negligence played any part, even the slightest, in producing the injury ... for
which damages are sought." Rogers v. Missouri Pacific R. Co., 352 U.S. 500,
506, 77 S.Ct. 443, 448, 1 L.Ed.2d 493 (emphasis supplied), rehearing denied,
353 U.S. 943, 77 S.Ct. 808, 1 L.Ed.2d 764 (1957). See in accord Ferguson v.
Moore-McCormack Lines, 352 U.S. 521, 523, 77 S.Ct. 457, 458, 1 L.Ed.2d 511
(1957); Johannessen v. Gulf Trading and Transp. Co., 633 F.2d 653, 656 (2d
Cir.1980). This low and liberal standard, combined with the applicable
principle of comparative negligence that does not bar recovery on grounds of
contributory negligence or assumption of risk by the plaintiff in Jones Act
cases, Jacob v. New York City, 315 U.S. 752, 755, 62 S.Ct. 854, 855, 86 L.Ed.
1166 (1942); Socony-Vacuum Oil Co. v. Smith, 305 U.S. 424, 431, 59 S.Ct.

262, 266, 83 L.Ed. 265 (1939), works in favor of submission of issues to the
jury in such cases rather than toward foreclosure through a directed verdict or
judgment n.o.v. Rogers v. Missouri Pacific R. Co., supra, 352 U.S. at 508, 77
S.Ct. at 449; Johannessen, supra, 633 F.2d at 656; Eggert v. Norfolk & W. Ry.
Co., 538 F.2d 509, 511 (2d Cir.1976). Plaintiff was required to prove by a
preponderance of the evidence: "(1) that a dangerous condition actually existed
on the ship; (2) that the defendant shipowner had notice of the dangerous
condition and should have reasonably anticipated the plaintiff might be injured
by it; and (3) that if the shipowner was negligent, such negligence proximately
caused the plaintiff's injuries." Mattivi, supra, 618 F.2d at 168.
14

It is undisputed that a seaman may recover for injuries caused by his


employer's requirement that he do his job in a dangerous manner when other
safer methods are readily available, see, e.g., Pedersen v. Diesel Tankers, Ira S.
Bushey, Inc., 280 F.Supp. 421, 424 (S.D.N.Y.1967), or that he use equipment
that is not reasonably fit for the safe performance of the task at hand. Mitchell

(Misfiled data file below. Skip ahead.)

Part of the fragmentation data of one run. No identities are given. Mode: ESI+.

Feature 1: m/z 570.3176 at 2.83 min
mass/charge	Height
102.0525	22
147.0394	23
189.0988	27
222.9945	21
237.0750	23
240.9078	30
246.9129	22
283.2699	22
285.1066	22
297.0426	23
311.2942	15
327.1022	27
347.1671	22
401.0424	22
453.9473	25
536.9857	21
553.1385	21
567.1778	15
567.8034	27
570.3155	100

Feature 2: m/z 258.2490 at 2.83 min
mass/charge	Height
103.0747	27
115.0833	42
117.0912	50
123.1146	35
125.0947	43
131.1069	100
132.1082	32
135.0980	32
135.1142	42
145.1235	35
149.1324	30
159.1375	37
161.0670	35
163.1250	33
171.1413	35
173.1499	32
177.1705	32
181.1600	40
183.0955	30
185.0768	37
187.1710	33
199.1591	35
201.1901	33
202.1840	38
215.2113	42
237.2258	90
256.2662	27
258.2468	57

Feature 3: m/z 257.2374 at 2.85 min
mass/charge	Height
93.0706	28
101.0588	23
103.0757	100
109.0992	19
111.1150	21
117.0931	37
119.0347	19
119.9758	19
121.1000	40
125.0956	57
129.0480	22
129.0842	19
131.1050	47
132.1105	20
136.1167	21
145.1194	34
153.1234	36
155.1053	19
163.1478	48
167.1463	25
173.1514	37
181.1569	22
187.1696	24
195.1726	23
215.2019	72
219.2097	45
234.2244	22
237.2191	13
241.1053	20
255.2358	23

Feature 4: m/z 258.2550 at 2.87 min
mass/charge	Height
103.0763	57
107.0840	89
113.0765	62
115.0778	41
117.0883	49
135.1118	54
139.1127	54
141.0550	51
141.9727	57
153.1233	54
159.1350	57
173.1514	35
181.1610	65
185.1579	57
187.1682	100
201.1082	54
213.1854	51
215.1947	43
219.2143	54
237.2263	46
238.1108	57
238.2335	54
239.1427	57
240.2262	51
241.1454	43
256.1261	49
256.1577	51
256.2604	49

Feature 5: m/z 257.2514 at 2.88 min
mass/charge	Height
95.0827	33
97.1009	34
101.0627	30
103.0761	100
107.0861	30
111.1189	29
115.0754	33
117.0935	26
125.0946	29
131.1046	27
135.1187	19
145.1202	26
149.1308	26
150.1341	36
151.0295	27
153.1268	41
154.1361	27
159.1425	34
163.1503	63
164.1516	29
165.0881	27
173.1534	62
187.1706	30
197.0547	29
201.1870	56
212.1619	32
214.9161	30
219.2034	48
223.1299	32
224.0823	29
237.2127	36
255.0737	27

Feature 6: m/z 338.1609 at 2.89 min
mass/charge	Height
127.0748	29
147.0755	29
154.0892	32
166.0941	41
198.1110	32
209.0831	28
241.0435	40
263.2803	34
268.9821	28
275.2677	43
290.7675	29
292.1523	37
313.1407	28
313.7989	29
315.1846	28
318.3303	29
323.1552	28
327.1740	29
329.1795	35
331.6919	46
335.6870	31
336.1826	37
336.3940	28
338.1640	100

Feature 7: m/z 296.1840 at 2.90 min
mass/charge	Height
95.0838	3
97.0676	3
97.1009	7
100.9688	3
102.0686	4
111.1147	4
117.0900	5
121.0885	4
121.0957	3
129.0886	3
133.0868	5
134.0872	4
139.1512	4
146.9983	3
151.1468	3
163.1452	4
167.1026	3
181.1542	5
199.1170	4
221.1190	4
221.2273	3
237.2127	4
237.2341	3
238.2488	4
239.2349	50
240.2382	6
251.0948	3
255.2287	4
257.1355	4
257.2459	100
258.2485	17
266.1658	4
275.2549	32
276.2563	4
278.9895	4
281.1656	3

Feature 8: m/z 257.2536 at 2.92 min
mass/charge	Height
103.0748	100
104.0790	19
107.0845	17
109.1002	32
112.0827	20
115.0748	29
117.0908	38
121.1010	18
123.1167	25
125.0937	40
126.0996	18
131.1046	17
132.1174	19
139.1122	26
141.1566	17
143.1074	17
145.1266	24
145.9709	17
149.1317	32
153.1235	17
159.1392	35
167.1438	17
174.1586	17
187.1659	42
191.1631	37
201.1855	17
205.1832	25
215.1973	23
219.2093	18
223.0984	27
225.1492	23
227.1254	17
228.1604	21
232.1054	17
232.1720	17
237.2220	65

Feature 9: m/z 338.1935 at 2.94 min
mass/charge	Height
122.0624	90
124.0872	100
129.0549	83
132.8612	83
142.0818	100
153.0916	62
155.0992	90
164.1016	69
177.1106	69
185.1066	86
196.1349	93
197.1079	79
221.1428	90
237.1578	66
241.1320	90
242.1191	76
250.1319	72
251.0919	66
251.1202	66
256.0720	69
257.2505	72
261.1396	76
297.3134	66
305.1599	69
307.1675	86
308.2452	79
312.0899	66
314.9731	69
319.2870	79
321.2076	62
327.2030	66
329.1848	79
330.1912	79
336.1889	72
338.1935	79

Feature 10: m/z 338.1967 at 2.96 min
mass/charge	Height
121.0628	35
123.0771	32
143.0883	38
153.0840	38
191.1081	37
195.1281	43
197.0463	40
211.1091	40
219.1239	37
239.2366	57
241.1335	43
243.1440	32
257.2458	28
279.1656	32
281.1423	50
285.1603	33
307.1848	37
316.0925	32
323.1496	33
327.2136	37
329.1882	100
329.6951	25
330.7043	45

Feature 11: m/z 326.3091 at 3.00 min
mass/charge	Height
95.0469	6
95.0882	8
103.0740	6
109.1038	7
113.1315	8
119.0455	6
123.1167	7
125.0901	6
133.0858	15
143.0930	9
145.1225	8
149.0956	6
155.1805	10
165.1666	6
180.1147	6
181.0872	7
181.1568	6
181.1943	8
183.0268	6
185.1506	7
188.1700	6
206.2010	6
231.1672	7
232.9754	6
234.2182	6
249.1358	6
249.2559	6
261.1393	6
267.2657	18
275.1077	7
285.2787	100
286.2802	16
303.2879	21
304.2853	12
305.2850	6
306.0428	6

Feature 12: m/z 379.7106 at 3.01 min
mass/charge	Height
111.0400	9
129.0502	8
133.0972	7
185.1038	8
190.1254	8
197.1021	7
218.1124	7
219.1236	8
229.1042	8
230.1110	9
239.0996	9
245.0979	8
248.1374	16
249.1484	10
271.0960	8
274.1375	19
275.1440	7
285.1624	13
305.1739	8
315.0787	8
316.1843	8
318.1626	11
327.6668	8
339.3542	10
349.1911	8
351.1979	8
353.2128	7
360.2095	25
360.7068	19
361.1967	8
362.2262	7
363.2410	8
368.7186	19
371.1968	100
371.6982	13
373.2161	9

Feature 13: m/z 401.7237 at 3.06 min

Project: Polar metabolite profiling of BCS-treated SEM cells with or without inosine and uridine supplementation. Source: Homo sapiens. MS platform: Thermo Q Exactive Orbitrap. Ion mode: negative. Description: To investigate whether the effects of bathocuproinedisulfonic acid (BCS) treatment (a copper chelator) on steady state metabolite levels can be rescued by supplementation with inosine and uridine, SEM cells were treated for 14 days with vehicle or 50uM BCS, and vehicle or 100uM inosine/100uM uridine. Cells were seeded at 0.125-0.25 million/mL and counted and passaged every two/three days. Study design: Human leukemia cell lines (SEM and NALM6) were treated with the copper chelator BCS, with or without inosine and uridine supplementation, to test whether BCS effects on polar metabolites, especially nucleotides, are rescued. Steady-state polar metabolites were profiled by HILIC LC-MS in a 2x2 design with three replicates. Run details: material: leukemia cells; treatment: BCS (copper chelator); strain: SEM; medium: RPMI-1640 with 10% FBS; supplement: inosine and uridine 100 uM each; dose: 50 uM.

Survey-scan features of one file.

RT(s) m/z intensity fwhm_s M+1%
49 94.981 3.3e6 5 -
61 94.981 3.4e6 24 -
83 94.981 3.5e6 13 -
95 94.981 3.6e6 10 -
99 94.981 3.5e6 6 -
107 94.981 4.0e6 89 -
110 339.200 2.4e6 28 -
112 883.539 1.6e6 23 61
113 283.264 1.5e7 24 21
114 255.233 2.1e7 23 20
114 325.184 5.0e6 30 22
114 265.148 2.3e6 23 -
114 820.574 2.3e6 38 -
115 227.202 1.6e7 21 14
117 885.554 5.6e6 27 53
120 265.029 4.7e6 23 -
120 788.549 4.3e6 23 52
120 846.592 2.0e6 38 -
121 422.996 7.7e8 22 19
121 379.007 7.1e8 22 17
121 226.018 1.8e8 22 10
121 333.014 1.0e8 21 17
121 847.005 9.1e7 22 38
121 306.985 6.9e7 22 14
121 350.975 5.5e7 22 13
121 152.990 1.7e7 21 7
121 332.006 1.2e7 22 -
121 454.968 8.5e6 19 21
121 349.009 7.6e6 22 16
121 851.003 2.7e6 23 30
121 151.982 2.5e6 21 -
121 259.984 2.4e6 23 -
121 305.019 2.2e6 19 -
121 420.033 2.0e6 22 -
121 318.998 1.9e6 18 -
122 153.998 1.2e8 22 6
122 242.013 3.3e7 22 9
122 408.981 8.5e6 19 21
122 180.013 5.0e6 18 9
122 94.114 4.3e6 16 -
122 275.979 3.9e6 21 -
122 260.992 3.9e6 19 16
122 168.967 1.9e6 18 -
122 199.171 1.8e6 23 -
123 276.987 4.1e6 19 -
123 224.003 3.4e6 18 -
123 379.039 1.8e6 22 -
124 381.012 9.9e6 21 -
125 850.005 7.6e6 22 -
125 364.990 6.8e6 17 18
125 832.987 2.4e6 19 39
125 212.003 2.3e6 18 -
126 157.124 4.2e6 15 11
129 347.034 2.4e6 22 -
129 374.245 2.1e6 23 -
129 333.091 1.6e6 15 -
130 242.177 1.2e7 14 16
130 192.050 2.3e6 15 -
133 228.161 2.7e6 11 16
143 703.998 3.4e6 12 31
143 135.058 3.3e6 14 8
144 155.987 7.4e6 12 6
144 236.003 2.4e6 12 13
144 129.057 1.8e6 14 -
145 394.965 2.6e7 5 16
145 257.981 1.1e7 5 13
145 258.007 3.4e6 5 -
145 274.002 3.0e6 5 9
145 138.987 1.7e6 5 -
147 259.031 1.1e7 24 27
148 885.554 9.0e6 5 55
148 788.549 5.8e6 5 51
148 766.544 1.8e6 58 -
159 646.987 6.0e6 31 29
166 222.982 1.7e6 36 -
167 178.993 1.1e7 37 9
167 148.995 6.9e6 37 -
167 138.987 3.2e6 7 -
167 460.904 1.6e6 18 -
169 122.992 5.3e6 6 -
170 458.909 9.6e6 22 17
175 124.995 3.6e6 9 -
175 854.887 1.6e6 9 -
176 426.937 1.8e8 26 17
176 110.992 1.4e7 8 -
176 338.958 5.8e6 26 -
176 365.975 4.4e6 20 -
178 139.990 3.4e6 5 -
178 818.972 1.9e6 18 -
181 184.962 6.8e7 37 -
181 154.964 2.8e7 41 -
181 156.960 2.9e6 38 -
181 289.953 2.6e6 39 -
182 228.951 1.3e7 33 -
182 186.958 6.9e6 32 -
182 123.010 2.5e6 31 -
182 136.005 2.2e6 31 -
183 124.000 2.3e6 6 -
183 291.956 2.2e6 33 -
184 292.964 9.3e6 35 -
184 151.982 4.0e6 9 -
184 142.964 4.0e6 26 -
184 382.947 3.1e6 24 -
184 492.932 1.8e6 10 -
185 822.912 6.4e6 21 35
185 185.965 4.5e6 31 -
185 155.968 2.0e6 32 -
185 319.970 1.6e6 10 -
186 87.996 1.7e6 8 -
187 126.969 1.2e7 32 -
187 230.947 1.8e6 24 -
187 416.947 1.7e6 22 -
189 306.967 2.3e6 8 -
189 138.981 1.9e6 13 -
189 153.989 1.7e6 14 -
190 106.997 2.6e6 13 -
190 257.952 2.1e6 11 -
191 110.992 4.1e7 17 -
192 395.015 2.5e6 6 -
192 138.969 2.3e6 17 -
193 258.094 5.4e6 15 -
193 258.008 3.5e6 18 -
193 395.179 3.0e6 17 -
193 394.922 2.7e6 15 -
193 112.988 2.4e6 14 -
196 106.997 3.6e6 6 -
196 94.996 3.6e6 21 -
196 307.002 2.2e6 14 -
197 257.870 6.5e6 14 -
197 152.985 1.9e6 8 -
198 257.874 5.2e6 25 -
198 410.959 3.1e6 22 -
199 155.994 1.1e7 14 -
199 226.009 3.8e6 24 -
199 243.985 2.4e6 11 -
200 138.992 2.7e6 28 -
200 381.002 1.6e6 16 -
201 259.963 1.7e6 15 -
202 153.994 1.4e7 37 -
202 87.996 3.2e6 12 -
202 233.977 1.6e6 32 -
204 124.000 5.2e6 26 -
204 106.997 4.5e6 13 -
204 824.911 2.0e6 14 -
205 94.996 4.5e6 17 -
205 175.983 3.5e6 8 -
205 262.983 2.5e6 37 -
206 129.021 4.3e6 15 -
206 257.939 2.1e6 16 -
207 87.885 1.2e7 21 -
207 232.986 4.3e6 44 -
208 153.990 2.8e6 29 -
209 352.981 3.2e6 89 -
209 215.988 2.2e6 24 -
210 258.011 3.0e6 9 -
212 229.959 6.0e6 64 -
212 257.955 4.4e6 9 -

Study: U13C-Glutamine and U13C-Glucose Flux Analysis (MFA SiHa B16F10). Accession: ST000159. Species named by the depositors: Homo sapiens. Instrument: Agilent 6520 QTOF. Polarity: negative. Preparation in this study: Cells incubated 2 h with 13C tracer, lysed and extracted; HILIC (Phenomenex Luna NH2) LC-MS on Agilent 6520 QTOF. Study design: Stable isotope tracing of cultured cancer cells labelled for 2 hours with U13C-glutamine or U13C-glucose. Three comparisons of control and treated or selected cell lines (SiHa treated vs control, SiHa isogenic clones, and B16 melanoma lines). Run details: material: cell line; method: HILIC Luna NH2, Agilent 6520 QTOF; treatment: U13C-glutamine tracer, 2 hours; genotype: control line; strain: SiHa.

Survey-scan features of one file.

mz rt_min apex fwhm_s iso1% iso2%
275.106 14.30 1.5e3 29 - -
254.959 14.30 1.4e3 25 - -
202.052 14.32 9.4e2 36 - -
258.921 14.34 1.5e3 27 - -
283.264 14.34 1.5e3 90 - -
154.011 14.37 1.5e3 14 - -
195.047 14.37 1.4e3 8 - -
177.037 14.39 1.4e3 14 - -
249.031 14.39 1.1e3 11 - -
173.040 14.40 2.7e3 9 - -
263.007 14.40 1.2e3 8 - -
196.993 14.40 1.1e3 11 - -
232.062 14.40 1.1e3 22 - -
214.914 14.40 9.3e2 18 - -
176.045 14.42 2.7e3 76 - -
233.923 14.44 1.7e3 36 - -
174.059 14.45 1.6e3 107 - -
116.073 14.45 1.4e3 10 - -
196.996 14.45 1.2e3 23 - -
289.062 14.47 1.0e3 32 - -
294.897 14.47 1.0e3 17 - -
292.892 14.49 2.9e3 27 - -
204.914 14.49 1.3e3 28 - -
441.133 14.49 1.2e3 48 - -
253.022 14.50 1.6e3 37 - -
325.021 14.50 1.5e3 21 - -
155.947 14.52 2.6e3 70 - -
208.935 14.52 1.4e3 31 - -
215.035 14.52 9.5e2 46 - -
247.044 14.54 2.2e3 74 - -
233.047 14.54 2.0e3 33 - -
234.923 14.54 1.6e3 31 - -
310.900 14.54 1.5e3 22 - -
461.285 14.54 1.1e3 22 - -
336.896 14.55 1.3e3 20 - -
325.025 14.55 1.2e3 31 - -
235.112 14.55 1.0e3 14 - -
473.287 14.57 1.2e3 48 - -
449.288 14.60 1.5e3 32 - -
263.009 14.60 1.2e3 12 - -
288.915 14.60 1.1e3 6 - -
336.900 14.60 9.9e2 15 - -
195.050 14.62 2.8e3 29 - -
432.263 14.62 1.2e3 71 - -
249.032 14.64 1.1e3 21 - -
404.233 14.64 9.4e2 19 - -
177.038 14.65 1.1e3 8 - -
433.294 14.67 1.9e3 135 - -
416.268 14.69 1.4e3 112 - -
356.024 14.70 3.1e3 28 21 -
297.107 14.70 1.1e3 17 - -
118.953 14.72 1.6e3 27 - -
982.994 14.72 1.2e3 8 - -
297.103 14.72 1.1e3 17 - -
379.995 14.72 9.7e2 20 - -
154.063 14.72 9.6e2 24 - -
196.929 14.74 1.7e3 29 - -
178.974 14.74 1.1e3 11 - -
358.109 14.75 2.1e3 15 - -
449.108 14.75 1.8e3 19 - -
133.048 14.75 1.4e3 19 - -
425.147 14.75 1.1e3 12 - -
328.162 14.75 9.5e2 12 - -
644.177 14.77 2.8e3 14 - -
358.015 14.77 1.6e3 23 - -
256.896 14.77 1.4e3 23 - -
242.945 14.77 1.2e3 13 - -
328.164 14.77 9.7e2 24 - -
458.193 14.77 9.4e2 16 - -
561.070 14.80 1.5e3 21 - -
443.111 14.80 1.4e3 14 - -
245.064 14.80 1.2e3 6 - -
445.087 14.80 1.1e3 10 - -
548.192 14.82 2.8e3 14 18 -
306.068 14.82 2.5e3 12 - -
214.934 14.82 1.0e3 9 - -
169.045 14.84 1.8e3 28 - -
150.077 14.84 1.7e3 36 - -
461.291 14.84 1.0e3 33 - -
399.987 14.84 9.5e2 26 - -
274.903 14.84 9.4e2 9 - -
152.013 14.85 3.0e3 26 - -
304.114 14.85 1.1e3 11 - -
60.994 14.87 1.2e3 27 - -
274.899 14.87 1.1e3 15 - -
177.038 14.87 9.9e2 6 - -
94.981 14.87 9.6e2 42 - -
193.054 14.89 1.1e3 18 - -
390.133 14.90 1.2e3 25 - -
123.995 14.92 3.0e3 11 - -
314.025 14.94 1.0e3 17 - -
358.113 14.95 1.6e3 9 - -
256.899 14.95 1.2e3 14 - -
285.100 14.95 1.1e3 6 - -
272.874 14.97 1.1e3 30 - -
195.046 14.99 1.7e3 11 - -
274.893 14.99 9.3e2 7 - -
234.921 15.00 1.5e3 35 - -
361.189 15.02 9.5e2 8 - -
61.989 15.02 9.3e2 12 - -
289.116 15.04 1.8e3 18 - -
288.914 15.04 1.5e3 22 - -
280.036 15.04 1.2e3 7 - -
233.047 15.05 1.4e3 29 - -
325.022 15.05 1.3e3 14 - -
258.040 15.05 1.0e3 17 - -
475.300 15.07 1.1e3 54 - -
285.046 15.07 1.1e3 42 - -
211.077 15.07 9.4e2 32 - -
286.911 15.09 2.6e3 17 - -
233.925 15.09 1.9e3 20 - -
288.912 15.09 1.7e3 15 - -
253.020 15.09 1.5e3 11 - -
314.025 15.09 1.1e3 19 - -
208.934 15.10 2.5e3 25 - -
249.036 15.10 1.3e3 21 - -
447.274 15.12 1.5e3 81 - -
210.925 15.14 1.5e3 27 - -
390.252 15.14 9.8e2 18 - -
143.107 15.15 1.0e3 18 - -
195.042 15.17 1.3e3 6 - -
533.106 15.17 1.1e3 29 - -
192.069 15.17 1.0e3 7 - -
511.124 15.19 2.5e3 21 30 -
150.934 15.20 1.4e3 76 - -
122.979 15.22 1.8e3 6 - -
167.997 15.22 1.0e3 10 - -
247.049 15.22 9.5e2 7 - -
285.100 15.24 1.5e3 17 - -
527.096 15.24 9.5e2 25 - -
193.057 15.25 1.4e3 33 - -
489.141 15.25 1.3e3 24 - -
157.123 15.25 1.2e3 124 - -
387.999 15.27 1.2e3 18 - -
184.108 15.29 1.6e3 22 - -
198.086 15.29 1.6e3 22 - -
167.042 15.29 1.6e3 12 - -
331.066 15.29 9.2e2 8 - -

v. Trawler Racer, Inc., 362 U.S. 539, 550, 80 S.Ct. 926, 933, 4 L.Ed.2d 941
(1960).

15

Turning to the present case, the record is clear that when the plaintiff asked the
Chief Mate whether the plaintiff should not put back in place the metal step,
which was a safe method of ingress and egress, the Chief Mate, in the interest
of saving time, ordered him to put together a makeshift step consisting of
wooden pallets, which turned out to be "wobbly" and unsafe. A basis for a jury
finding of negligence or unseaworthiness was furnished by the maritime
expert's testimony that the pallets were not a reasonably safe substitute for the
metal step and that the Chief Mate should have ordered the metal step to be put
back, which would have taken 10 to 15 minutes longer than using pallets.

16

In directing a verdict for the defendant, the trial judge assumed that the fault
was entirely that of the plaintiff, either because the pallets could have been
used safely or because the plaintiff was obligated, once he discovered the
unsafe condition, to notify the Chief Mate. In our view these assumptions were
error since they are unsupported by any evidentiary predicate in the record.
There is no evidence to support the trial judge's conclusion that the pallets
could be put together in the location involved so that "they wouldn't be
wobbly." Nor was there evidence that a bosun was under a duty, once he
obeyed the Chief Mate's orders to use pallets instead of the metal step and
found that the pallet assembly was "wobbly," to advise the Chief Mate of the
condition before making use of it. The maritime expert did testify, in answer to
a rather convoluted question, that the plaintiff "should have went to the Chief
Mate and requested to put the step back." However, when asked the straight

question of whether the plaintiff "would have the obligation to do so" the
expert was not permitted by the judge to answer.1 We do not believe this record
is adequate to support a conclusion that the plaintiff assumed such an obligation
as part of the terms of his employment as a bosun.
17

Even if the pallet assembly could be used safely or the bosun had a duty to
report its "wobbly" condition to the Chief Mate, this would not automatically
require a finding that the plaintiff's fault in the method of assembling the pallets
and in using them without first advising the Chief Mate of their condition made
him 100% liable for the resulting accident. Absent further evidence, the jury
would be entitled on the record before it to find some negligence on the part of